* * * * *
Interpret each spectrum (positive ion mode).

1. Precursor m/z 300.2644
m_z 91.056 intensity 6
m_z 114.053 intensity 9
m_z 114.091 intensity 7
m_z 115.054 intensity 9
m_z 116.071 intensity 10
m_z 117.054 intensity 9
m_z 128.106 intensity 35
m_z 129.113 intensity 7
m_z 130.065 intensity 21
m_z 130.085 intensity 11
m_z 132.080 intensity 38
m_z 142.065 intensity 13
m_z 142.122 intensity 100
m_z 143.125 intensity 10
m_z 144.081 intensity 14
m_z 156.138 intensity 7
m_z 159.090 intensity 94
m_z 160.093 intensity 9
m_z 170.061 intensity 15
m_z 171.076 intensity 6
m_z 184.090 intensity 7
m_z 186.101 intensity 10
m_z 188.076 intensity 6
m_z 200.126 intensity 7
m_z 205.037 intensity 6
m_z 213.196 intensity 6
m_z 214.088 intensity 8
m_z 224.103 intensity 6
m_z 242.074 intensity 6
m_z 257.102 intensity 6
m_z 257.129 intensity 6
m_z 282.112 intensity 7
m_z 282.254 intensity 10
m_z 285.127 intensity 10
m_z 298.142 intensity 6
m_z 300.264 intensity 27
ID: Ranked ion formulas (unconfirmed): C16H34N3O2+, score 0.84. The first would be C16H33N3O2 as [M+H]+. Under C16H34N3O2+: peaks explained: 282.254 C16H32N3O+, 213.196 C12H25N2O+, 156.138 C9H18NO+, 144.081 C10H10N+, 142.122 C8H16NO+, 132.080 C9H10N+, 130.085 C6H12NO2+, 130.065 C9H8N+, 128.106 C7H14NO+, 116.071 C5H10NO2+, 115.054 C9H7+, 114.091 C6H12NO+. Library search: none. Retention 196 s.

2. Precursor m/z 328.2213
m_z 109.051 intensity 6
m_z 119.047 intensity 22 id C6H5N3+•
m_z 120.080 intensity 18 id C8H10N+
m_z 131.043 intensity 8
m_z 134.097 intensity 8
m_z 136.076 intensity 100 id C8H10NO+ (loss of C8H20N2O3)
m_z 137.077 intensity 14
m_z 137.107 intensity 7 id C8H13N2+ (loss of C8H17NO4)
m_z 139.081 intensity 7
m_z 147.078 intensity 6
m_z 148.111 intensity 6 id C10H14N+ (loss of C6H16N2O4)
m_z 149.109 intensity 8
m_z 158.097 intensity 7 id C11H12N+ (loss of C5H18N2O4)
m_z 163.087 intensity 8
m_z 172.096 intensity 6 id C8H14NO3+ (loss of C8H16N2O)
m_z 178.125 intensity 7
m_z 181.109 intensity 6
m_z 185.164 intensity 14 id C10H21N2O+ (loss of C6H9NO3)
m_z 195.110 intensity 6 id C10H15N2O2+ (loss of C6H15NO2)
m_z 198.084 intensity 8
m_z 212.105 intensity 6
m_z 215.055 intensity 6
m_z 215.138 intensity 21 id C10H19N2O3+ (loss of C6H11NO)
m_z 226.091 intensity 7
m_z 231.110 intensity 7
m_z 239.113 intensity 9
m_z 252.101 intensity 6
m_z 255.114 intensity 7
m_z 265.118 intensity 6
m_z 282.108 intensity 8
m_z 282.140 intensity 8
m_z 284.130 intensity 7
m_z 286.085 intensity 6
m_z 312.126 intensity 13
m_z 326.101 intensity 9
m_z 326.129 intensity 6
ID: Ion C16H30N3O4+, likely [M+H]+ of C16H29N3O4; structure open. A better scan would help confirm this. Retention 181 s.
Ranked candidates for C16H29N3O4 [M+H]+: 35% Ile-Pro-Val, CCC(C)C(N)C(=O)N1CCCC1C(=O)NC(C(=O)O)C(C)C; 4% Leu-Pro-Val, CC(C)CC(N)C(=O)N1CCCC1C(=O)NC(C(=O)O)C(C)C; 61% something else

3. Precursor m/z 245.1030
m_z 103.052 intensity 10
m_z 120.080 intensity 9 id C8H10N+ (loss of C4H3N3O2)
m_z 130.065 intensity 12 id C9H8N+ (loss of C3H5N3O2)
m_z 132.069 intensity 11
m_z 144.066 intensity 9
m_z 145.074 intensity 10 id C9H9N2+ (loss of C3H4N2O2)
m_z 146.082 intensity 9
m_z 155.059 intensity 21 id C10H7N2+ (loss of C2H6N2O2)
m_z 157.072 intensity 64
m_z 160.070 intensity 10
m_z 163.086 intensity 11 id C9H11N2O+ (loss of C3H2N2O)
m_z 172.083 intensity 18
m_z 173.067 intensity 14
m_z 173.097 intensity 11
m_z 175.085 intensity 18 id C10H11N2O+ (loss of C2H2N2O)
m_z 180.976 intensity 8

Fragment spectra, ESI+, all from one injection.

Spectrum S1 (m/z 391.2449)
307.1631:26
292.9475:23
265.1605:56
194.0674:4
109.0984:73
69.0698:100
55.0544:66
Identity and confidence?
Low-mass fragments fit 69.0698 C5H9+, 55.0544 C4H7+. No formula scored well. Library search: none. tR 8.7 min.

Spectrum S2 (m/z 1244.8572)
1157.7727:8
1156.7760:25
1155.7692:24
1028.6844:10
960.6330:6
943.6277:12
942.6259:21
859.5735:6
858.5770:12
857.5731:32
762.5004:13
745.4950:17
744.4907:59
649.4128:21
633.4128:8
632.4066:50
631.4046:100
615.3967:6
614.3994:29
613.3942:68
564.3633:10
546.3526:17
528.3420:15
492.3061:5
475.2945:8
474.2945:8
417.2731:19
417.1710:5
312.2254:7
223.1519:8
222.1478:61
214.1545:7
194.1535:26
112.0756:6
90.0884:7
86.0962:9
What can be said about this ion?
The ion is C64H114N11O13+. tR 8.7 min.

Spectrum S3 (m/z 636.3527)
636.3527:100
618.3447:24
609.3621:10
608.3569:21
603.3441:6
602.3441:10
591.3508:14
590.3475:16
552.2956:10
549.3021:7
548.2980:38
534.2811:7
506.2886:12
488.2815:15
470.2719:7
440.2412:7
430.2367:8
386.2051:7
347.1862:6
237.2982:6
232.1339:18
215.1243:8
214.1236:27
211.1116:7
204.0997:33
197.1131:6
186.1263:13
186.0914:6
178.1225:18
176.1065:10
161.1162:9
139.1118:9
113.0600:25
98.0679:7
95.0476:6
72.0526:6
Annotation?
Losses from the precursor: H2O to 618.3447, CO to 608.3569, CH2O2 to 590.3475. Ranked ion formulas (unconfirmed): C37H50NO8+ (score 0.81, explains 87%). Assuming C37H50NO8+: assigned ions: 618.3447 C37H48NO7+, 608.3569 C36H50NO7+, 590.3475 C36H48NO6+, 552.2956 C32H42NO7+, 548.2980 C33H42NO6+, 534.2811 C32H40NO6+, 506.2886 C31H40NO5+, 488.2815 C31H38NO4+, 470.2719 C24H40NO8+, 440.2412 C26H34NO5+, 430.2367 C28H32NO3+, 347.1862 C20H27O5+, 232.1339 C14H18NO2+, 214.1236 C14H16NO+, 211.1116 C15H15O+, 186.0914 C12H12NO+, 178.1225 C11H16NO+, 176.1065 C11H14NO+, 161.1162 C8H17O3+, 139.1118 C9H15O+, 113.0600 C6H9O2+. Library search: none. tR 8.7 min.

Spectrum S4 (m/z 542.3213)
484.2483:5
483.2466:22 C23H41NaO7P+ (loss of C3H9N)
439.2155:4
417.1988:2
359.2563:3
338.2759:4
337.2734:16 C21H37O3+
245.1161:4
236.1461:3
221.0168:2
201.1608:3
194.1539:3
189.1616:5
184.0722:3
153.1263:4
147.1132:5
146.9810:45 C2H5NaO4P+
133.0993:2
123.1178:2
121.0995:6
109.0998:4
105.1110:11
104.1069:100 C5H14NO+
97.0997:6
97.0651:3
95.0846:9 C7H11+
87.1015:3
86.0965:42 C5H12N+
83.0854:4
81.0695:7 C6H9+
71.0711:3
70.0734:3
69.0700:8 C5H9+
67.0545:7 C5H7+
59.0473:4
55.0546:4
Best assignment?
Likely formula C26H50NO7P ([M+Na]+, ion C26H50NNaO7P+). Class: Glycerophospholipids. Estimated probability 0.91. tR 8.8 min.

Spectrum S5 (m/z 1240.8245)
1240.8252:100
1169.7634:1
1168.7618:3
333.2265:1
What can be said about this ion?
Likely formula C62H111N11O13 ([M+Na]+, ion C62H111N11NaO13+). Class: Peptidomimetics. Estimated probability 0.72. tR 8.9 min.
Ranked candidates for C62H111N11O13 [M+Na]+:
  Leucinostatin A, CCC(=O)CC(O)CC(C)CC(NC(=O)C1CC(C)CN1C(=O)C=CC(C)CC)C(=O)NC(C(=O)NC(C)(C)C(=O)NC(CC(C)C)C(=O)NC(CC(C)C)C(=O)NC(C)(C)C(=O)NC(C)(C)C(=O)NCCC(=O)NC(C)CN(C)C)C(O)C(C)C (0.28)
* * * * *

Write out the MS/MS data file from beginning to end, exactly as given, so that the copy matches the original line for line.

Interpret each spectrum (positive ion mode).

1. Precursor m/z 300.2644
m_z 91.056 intensity 6
m_z 114.053 intensity 9
m_z 114.091 intensity 7
m_z 115.054 intensity 9
m_z 116.071 intensity 10
m_z 117.054 intensity 9
m_z 128.106 intensity 35
m_z 129.113 intensity 7
m_z 130.065 intensity 21
m_z 130.085 intensity 11
m_z 132.080 intensity 38
m_z 142.065 intensity 13
m_z 142.122 intensity 100
m_z 143.125 intensity 10
m_z 144.081 intensity 14
m_z 156.138 intensity 7
m_z 159.090 intensity 94
m_z 160.093 intensity 9
m_z 170.061 intensity 15
m_z 171.076 intensity 6
m_z 184.090 intensity 7
m_z 186.101 intensity 10
m_z 188.076 intensity 6
m_z 200.126 intensity 7
m_z 205.037 intensity 6
m_z 213.196 intensity 6
m_z 214.088 intensity 8
m_z 224.103 intensity 6
m_z 242.074 intensity 6
m_z 257.102 intensity 6
m_z 257.129 intensity 6
m_z 282.112 intensity 7
m_z 282.254 intensity 10
m_z 285.127 intensity 10
m_z 298.142 intensity 6
m_z 300.264 intensity 27
ID: Ranked ion formulas (unconfirmed): C16H34N3O2+, score 0.84. The first would be C16H33N3O2 as [M+H]+. Under C16H34N3O2+: peaks explained: 282.254 C16H32N3O+, 213.196 C12H25N2O+, 156.138 C9H18NO+, 144.081 C10H10N+, 142.122 C8H16NO+, 132.080 C9H10N+, 130.085 C6H12NO2+, 130.065 C9H8N+, 128.106 C7H14NO+, 116.071 C5H10NO2+, 115.054 C9H7+, 114.091 C6H12NO+. Library search: none. Retention 196 s.

2. Precursor m/z 328.2213
m_z 109.051 intensity 6
m_z 119.047 intensity 22 id C6H5N3+•
m_z 120.080 intensity 18 id C8H10N+
m_z 131.043 intensity 8
m_z 134.097 intensity 8
m_z 136.076 intensity 100 id C8H10NO+ (loss of C8H20N2O3)
m_z 137.077 intensity 14
m_z 137.107 intensity 7 id C8H13N2+ (loss of C8H17NO4)
m_z 139.081 intensity 7
m_z 147.078 intensity 6
m_z 148.111 intensity 6 id C10H14N+ (loss of C6H16N2O4)
m_z 149.109 intensity 8
m_z 158.097 intensity 7 id C11H12N+ (loss of C5H18N2O4)
m_z 163.087 intensity 8
m_z 172.096 intensity 6 id C8H14NO3+ (loss of C8H16N2O)
m_z 178.125 intensity 7
m_z 181.109 intensity 6
m_z 185.164 intensity 14 id C10H21N2O+ (loss of C6H9NO3)
m_z 195.110 intensity 6 id C10H15N2O2+ (loss of C6H15NO2)
m_z 198.084 intensity 8
m_z 212.105 intensity 6
m_z 215.055 intensity 6
m_z 215.138 intensity 21 id C10H19N2O3+ (loss of C6H11NO)
m_z 226.091 intensity 7
m_z 231.110 intensity 7
m_z 239.113 intensity 9
m_z 252.101 intensity 6
m_z 255.114 intensity 7
m_z 265.118 intensity 6
m_z 282.108 intensity 8
m_z 282.140 intensity 8
m_z 284.130 intensity 7
m_z 286.085 intensity 6
m_z 312.126 intensity 13
m_z 326.101 intensity 9
m_z 326.129 intensity 6
ID: Ion C16H30N3O4+, likely [M+H]+ of C16H29N3O4; structure open. A better scan would help confirm this. Retention 181 s.
Ranked candidates for C16H29N3O4 [M+H]+: 35% Ile-Pro-Val, CCC(C)C(N)C(=O)N1CCCC1C(=O)NC(C(=O)O)C(C)C; 4% Leu-Pro-Val, CC(C)CC(N)C(=O)N1CCCC1C(=O)NC(C(=O)O)C(C)C; 61% something else

3. Precursor m/z 245.1030
m_z 103.052 intensity 10
m_z 120.080 intensity 9 id C8H10N+ (loss of C4H3N3O2)
m_z 130.065 intensity 12 id C9H8N+ (loss of C3H5N3O2)
m_z 132.069 intensity 11
m_z 144.066 intensity 9
m_z 145.074 intensity 10 id C9H9N2+ (loss of C3H4N2O2)
m_z 146.082 intensity 9
m_z 155.059 intensity 21 id C10H7N2+ (loss of C2H6N2O2)
m_z 157.072 intensity 64
m_z 160.070 intensity 10
m_z 163.086 intensity 11 id C9H11N2O+ (loss of C3H2N2O)
m_z 172.083 intensity 18
m_z 173.067 intensity 14
m_z 173.097 intensity 11
m_z 175.085 intensity 18 id C10H11N2O+ (loss of C2H2N2O)
m_z 180.976 intensity 8

Fragment spectra, ESI+, all from one injection.

Spectrum S1 (m/z 391.2449)
307.1631:26
292.9475:23
265.1605:56
194.0674:4
109.0984:73
69.0698:100
55.0544:66
Identity and confidence?
Low-mass fragments fit 69.0698 C5H9+, 55.0544 C4H7+. No formula scored well. Library search: none. tR 8.7 min.

Spectrum S2 (m/z 1244.8572)
1157.7727:8
1156.7760:25
1155.7692:24
1028.6844:10
960.6330:6
943.6277:12
942.6259:21
859.5735:6
858.5770:12
857.5731:32
762.5004:13
745.4950:17
744.4907:59
649.4128:21
633.4128:8
632.4066:50
631.4046:100
615.3967:6
614.3994:29
613.3942:68
564.3633:10
546.3526:17
528.3420:15
492.3061:5
475.2945:8
474.2945:8
417.2731:19
417.1710:5
312.2254:7
223.1519:8
222.1478:61
214.1545:7
194.1535:26
112.0756:6
90.0884:7
86.0962:9
What can be said about this ion?
The ion is C64H114N11O13+. tR 8.7 min.

Spectrum S3 (m/z 636.3527)
636.3527:100
618.3447:24
609.3621:10
608.3569:21
603.3441:6
602.3441:10
591.3508:14
590.3475:16
552.2956:10
549.3021:7
548.2980:38
534.2811:7
506.2886:12
488.2815:15
470.2719:7
440.2412:7
430.2367:8
386.2051:7
347.1862:6
237.2982:6
232.1339:18
215.1243:8
214.1236:27
211.1116:7
204.0997:33
197.1131:6
186.1263:13
186.0914:6
178.1225:18
176.1065:10
161.1162:9
139.1118:9
113.0600:25
98.0679:7
95.0476:6
72.0526:6
Annotation?
Losses from the precursor: H2O to 618.3447, CO to 608.3569, CH2O2 to 590.3475. Ranked ion formulas (unconfirmed): C37H50NO8+ (score 0.81, explains 87%). Assuming C37H50NO8+: assigned ions: 618.3447 C37H48NO7+, 608.3569 C36H50NO7+, 590.3475 C36H48NO6+, 552.2956 C32H42NO7+, 548.2980 C33H42NO6+, 534.2811 C32H40NO6+, 506.2886 C31H40NO5+, 488.2815 C31H38NO4+, 470.2719 C24H40NO8+, 440.2412 C26H34NO5+, 430.2367 C28H32NO3+, 347.1862 C20H27O5+, 232.1339 C14H18NO2+, 214.1236 C14H16NO+, 211.1116 C15H15O+, 186.0914 C12H12NO+, 178.1225 C11H16NO+, 176.1065 C11H14NO+, 161.1162 C8H17O3+, 139.1118 C9H15O+, 113.0600 C6H9O2+. Library search: none. tR 8.7 min.

Spectrum S4 (m/z 542.3213)
484.2483:5
483.2466:22 C23H41NaO7P+ (loss of C3H9N)
439.2155:4
417.1988:2
359.2563:3
338.2759:4
337.2734:16 C21H37O3+
245.1161:4
236.1461:3
221.0168:2
201.1608:3
194.1539:3
189.1616:5
184.0722:3
153.1263:4
147.1132:5
146.9810:45 C2H5NaO4P+
133.0993:2
123.1178:2
121.0995:6
109.0998:4
105.1110:11
104.1069:100 C5H14NO+
97.0997:6
97.0651:3
95.0846:9 C7H11+
87.1015:3
86.0965:42 C5H12N+
83.0854:4
81.0695:7 C6H9+
71.0711:3
70.0734:3
69.0700:8 C5H9+
67.0545:7 C5H7+
59.0473:4
55.0546:4
Best assignment?
Likely formula C26H50NO7P ([M+Na]+, ion C26H50NNaO7P+). Class: Glycerophospholipids. Estimated probability 0.91. tR 8.8 min.

Spectrum S5 (m/z 1240.8245)
1240.8252:100
1169.7634:1
1168.7618:3
333.2265:1
What can be said about this ion?
Likely formula C62H111N11O13 ([M+Na]+, ion C62H111N11NaO13+). Class: Peptidomimetics. Estimated probability 0.72. tR 8.9 min.
Ranked candidates for C62H111N11O13 [M+Na]+:
  Leucinostatin A, CCC(=O)CC(O)CC(C)CC(NC(=O)C1CC(C)CN1C(=O)C=CC(C)CC)C(=O)NC(C(=O)NC(C)(C)C(=O)NC(CC(C)C)C(=O)NC(CC(C)C)C(=O)NC(C)(C)C(=O)NC(C)(C)C(=O)NCCC(=O)NC(C)CN(C)C)C(O)C(C)C (0.28)